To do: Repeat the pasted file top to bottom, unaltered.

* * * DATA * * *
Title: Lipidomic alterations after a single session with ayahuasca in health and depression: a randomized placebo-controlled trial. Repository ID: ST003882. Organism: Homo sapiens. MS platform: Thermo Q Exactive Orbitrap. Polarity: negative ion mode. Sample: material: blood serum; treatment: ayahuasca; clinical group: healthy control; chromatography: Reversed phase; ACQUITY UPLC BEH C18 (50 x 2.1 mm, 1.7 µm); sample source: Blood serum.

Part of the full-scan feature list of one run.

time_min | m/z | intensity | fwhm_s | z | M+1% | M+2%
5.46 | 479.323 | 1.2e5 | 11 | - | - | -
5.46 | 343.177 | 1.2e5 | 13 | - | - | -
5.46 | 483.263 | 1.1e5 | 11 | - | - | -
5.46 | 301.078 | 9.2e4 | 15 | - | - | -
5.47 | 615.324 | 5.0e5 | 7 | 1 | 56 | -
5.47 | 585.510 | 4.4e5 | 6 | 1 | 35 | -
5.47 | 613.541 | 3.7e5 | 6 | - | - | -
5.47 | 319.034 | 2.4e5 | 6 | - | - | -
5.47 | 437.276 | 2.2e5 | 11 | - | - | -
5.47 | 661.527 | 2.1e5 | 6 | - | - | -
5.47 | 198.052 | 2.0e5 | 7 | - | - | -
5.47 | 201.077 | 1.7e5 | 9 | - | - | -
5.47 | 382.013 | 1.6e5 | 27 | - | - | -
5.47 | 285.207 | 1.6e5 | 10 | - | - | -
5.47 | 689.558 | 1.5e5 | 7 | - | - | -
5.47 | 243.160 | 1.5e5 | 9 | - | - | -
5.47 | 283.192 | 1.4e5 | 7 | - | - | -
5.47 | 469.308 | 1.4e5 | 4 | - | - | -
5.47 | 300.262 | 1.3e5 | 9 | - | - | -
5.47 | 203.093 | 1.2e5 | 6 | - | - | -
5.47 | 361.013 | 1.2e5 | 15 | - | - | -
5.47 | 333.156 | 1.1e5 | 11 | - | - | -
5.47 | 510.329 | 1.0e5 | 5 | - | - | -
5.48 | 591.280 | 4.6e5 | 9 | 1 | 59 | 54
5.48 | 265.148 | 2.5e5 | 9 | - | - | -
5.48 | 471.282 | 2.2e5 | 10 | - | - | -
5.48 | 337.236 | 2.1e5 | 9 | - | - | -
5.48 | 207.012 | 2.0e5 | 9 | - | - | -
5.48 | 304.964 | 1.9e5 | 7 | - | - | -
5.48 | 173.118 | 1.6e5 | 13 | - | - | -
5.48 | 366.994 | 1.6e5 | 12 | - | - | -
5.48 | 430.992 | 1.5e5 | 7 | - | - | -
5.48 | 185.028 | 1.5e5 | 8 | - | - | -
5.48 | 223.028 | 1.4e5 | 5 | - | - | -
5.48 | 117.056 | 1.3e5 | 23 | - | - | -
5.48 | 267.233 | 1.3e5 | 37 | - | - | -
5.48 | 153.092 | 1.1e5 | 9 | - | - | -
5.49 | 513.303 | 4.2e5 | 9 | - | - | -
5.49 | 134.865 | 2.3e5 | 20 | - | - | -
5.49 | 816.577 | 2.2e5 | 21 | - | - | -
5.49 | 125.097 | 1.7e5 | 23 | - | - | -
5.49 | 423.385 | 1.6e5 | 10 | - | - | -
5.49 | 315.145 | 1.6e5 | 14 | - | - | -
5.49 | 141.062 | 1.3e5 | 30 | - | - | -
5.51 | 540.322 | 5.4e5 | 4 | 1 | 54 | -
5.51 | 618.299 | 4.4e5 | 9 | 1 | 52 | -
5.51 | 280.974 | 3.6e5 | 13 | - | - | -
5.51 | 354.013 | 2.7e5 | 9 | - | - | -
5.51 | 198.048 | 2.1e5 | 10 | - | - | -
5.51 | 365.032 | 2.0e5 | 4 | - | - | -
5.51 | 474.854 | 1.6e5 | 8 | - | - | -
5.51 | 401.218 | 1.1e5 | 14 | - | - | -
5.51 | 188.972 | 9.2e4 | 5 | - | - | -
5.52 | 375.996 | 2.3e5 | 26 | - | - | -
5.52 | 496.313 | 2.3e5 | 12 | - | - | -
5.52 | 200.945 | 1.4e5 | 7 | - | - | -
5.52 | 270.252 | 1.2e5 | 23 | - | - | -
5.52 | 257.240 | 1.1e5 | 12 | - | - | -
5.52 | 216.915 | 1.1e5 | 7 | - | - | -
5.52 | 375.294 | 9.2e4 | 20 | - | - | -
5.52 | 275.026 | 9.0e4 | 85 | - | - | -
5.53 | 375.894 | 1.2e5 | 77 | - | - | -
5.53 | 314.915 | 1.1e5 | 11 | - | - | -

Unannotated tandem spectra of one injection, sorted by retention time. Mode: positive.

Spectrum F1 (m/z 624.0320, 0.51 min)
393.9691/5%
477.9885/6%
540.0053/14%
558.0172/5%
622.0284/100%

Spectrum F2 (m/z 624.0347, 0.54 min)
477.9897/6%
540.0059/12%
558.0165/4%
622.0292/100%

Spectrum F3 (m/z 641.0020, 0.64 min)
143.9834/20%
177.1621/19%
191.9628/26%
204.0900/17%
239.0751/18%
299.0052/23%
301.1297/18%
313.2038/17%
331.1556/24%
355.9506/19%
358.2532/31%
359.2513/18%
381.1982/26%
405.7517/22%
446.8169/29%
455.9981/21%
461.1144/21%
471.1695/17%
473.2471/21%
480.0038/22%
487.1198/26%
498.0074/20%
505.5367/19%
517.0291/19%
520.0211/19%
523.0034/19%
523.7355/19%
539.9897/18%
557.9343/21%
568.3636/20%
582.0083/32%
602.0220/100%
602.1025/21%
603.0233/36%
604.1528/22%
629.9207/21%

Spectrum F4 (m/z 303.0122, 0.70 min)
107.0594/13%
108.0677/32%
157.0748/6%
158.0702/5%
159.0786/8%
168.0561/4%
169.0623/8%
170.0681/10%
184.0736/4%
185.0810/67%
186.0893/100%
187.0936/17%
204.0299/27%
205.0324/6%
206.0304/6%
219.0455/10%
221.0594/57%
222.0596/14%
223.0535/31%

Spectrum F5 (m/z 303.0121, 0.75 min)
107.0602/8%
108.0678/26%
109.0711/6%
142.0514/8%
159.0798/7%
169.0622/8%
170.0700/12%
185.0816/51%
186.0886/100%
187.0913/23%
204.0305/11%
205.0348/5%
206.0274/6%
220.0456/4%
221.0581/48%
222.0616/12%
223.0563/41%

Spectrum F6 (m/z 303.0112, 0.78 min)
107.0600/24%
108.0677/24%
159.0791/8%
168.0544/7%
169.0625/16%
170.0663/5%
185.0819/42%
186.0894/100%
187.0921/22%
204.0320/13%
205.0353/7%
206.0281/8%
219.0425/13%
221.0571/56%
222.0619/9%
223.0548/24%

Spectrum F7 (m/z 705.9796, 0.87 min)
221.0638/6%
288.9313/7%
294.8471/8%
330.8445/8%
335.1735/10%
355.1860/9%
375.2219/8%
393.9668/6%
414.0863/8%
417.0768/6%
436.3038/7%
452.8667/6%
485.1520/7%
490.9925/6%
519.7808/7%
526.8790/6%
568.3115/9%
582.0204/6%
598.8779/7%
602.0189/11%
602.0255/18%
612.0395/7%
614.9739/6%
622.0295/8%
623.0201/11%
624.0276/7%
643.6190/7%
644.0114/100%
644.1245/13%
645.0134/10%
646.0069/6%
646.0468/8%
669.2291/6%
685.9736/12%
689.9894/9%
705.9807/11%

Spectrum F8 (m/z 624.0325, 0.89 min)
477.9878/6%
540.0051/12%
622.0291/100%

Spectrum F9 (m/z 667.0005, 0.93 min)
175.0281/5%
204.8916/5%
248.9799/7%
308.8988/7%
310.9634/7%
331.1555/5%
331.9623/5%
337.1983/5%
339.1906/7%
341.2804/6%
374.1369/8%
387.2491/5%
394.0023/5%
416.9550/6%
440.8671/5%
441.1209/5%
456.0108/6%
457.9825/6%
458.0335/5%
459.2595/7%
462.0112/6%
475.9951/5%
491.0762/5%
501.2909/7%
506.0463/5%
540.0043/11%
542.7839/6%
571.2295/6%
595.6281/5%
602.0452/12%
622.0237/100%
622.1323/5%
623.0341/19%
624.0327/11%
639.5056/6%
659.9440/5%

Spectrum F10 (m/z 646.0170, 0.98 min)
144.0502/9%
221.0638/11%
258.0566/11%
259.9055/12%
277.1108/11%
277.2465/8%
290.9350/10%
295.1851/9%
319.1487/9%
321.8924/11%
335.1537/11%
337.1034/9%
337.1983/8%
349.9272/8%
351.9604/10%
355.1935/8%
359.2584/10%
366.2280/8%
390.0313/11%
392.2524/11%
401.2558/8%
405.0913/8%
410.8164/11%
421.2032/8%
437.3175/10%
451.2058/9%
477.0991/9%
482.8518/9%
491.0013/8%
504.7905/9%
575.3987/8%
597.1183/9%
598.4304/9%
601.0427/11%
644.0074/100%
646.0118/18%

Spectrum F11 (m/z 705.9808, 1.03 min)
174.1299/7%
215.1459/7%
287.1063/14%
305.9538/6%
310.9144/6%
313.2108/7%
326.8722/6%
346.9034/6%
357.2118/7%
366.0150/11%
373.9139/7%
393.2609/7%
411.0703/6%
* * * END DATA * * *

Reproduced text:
Title: Lipidomic alterations after a single session with ayahuasca in health and depression: a randomized placebo-controlled trial. Repository ID: ST003882. Organism: Homo sapiens. MS platform: Thermo Q Exactive Orbitrap. Polarity: negative ion mode. Sample: material: blood serum; treatment: ayahuasca; clinical group: healthy control; chromatography: Reversed phase; ACQUITY UPLC BEH C18 (50 x 2.1 mm, 1.7 µm); sample source: Blood serum.

Part of the full-scan feature list of one run.

time_min | m/z | intensity | fwhm_s | z | M+1% | M+2%
5.46 | 479.323 | 1.2e5 | 11 | - | - | -
5.46 | 343.177 | 1.2e5 | 13 | - | - | -
5.46 | 483.263 | 1.1e5 | 11 | - | - | -
5.46 | 301.078 | 9.2e4 | 15 | - | - | -
5.47 | 615.324 | 5.0e5 | 7 | 1 | 56 | -
5.47 | 585.510 | 4.4e5 | 6 | 1 | 35 | -
5.47 | 613.541 | 3.7e5 | 6 | - | - | -
5.47 | 319.034 | 2.4e5 | 6 | - | - | -
5.47 | 437.276 | 2.2e5 | 11 | - | - | -
5.47 | 661.527 | 2.1e5 | 6 | - | - | -
5.47 | 198.052 | 2.0e5 | 7 | - | - | -
5.47 | 201.077 | 1.7e5 | 9 | - | - | -
5.47 | 382.013 | 1.6e5 | 27 | - | - | -
5.47 | 285.207 | 1.6e5 | 10 | - | - | -
5.47 | 689.558 | 1.5e5 | 7 | - | - | -
5.47 | 243.160 | 1.5e5 | 9 | - | - | -
5.47 | 283.192 | 1.4e5 | 7 | - | - | -
5.47 | 469.308 | 1.4e5 | 4 | - | - | -
5.47 | 300.262 | 1.3e5 | 9 | - | - | -
5.47 | 203.093 | 1.2e5 | 6 | - | - | -
5.47 | 361.013 | 1.2e5 | 15 | - | - | -
5.47 | 333.156 | 1.1e5 | 11 | - | - | -
5.47 | 510.329 | 1.0e5 | 5 | - | - | -
5.48 | 591.280 | 4.6e5 | 9 | 1 | 59 | 54
5.48 | 265.148 | 2.5e5 | 9 | - | - | -
5.48 | 471.282 | 2.2e5 | 10 | - | - | -
5.48 | 337.236 | 2.1e5 | 9 | - | - | -
5.48 | 207.012 | 2.0e5 | 9 | - | - | -
5.48 | 304.964 | 1.9e5 | 7 | - | - | -
5.48 | 173.118 | 1.6e5 | 13 | - | - | -
5.48 | 366.994 | 1.6e5 | 12 | - | - | -
5.48 | 430.992 | 1.5e5 | 7 | - | - | -
5.48 | 185.028 | 1.5e5 | 8 | - | - | -
5.48 | 223.028 | 1.4e5 | 5 | - | - | -
5.48 | 117.056 | 1.3e5 | 23 | - | - | -
5.48 | 267.233 | 1.3e5 | 37 | - | - | -
5.48 | 153.092 | 1.1e5 | 9 | - | - | -
5.49 | 513.303 | 4.2e5 | 9 | - | - | -
5.49 | 134.865 | 2.3e5 | 20 | - | - | -
5.49 | 816.577 | 2.2e5 | 21 | - | - | -
5.49 | 125.097 | 1.7e5 | 23 | - | - | -
5.49 | 423.385 | 1.6e5 | 10 | - | - | -
5.49 | 315.145 | 1.6e5 | 14 | - | - | -
5.49 | 141.062 | 1.3e5 | 30 | - | - | -
5.51 | 540.322 | 5.4e5 | 4 | 1 | 54 | -
5.51 | 618.299 | 4.4e5 | 9 | 1 | 52 | -
5.51 | 280.974 | 3.6e5 | 13 | - | - | -
5.51 | 354.013 | 2.7e5 | 9 | - | - | -
5.51 | 198.048 | 2.1e5 | 10 | - | - | -
5.51 | 365.032 | 2.0e5 | 4 | - | - | -
5.51 | 474.854 | 1.6e5 | 8 | - | - | -
5.51 | 401.218 | 1.1e5 | 14 | - | - | -
5.51 | 188.972 | 9.2e4 | 5 | - | - | -
5.52 | 375.996 | 2.3e5 | 26 | - | - | -
5.52 | 496.313 | 2.3e5 | 12 | - | - | -
5.52 | 200.945 | 1.4e5 | 7 | - | - | -
5.52 | 270.252 | 1.2e5 | 23 | - | - | -
5.52 | 257.240 | 1.1e5 | 12 | - | - | -
5.52 | 216.915 | 1.1e5 | 7 | - | - | -
5.52 | 375.294 | 9.2e4 | 20 | - | - | -
5.52 | 275.026 | 9.0e4 | 85 | - | - | -
5.53 | 375.894 | 1.2e5 | 77 | - | - | -
5.53 | 314.915 | 1.1e5 | 11 | - | - | -

Unannotated tandem spectra of one injection, sorted by retention time. Mode: positive.

Spectrum F1 (m/z 624.0320, 0.51 min)
393.9691/5%
477.9885/6%
540.0053/14%
558.0172/5%
622.0284/100%

Spectrum F2 (m/z 624.0347, 0.54 min)
477.9897/6%
540.0059/12%
558.0165/4%
622.0292/100%

Spectrum F3 (m/z 641.0020, 0.64 min)
143.9834/20%
177.1621/19%
191.9628/26%
204.0900/17%
239.0751/18%
299.0052/23%
301.1297/18%
313.2038/17%
331.1556/24%
355.9506/19%
358.2532/31%
359.2513/18%
381.1982/26%
405.7517/22%
446.8169/29%
455.9981/21%
461.1144/21%
471.1695/17%
473.2471/21%
480.0038/22%
487.1198/26%
498.0074/20%
505.5367/19%
517.0291/19%
520.0211/19%
523.0034/19%
523.7355/19%
539.9897/18%
557.9343/21%
568.3636/20%
582.0083/32%
602.0220/100%
602.1025/21%
603.0233/36%
604.1528/22%
629.9207/21%

Spectrum F4 (m/z 303.0122, 0.70 min)
107.0594/13%
108.0677/32%
157.0748/6%
158.0702/5%
159.0786/8%
168.0561/4%
169.0623/8%
170.0681/10%
184.0736/4%
185.0810/67%
186.0893/100%
187.0936/17%
204.0299/27%
205.0324/6%
206.0304/6%
219.0455/10%
221.0594/57%
222.0596/14%
223.0535/31%

Spectrum F5 (m/z 303.0121, 0.75 min)
107.0602/8%
108.0678/26%
109.0711/6%
142.0514/8%
159.0798/7%
169.0622/8%
170.0700/12%
185.0816/51%
186.0886/100%
187.0913/23%
204.0305/11%
205.0348/5%
206.0274/6%
220.0456/4%
221.0581/48%
222.0616/12%
223.0563/41%

Spectrum F6 (m/z 303.0112, 0.78 min)
107.0600/24%
108.0677/24%
159.0791/8%
168.0544/7%
169.0625/16%
170.0663/5%
185.0819/42%
186.0894/100%
187.0921/22%
204.0320/13%
205.0353/7%
206.0281/8%
219.0425/13%
221.0571/56%
222.0619/9%
223.0548/24%

Spectrum F7 (m/z 705.9796, 0.87 min)
221.0638/6%
288.9313/7%
294.8471/8%
330.8445/8%
335.1735/10%
355.1860/9%
375.2219/8%
393.9668/6%
414.0863/8%
417.0768/6%
436.3038/7%
452.8667/6%
485.1520/7%
490.9925/6%
519.7808/7%
526.8790/6%
568.3115/9%
582.0204/6%
598.8779/7%
602.0189/11%
602.0255/18%
612.0395/7%
614.9739/6%
622.0295/8%
623.0201/11%
624.0276/7%
643.6190/7%
644.0114/100%
644.1245/13%
645.0134/10%
646.0069/6%
646.0468/8%
669.2291/6%
685.9736/12%
689.9894/9%
705.9807/11%

Spectrum F8 (m/z 624.0325, 0.89 min)
477.9878/6%
540.0051/12%
622.0291/100%

Spectrum F9 (m/z 667.0005, 0.93 min)
175.0281/5%
204.8916/5%
248.9799/7%
308.8988/7%
310.9634/7%
331.1555/5%
331.9623/5%
337.1983/5%
339.1906/7%
341.2804/6%
374.1369/8%
387.2491/5%
394.0023/5%
416.9550/6%
440.8671/5%
441.1209/5%
456.0108/6%
457.9825/6%
458.0335/5%
459.2595/7%
462.0112/6%
475.9951/5%
491.0762/5%
501.2909/7%
506.0463/5%
540.0043/11%
542.7839/6%
571.2295/6%
595.6281/5%
602.0452/12%
622.0237/100%
622.1323/5%
623.0341/19%
624.0327/11%
639.5056/6%
659.9440/5%

Spectrum F10 (m/z 646.0170, 0.98 min)
144.0502/9%
221.0638/11%
258.0566/11%
259.9055/12%
277.1108/11%
277.2465/8%
290.9350/10%
295.1851/9%
319.1487/9%
321.8924/11%
335.1537/11%
337.1034/9%
337.1983/8%
349.9272/8%
351.9604/10%
355.1935/8%
359.2584/10%
366.2280/8%
390.0313/11%
392.2524/11%
401.2558/8%
405.0913/8%
410.8164/11%
421.2032/8%
437.3175/10%
451.2058/9%
477.0991/9%
482.8518/9%
491.0013/8%
504.7905/9%
575.3987/8%
597.1183/9%
598.4304/9%
601.0427/11%
644.0074/100%
646.0118/18%

Spectrum F11 (m/z 705.9808, 1.03 min)
174.1299/7%
215.1459/7%
287.1063/14%
305.9538/6%
310.9144/6%
313.2108/7%
326.8722/6%
346.9034/6%
357.2118/7%
366.0150/11%
373.9139/7%
393.2609/7%
411.0703/6%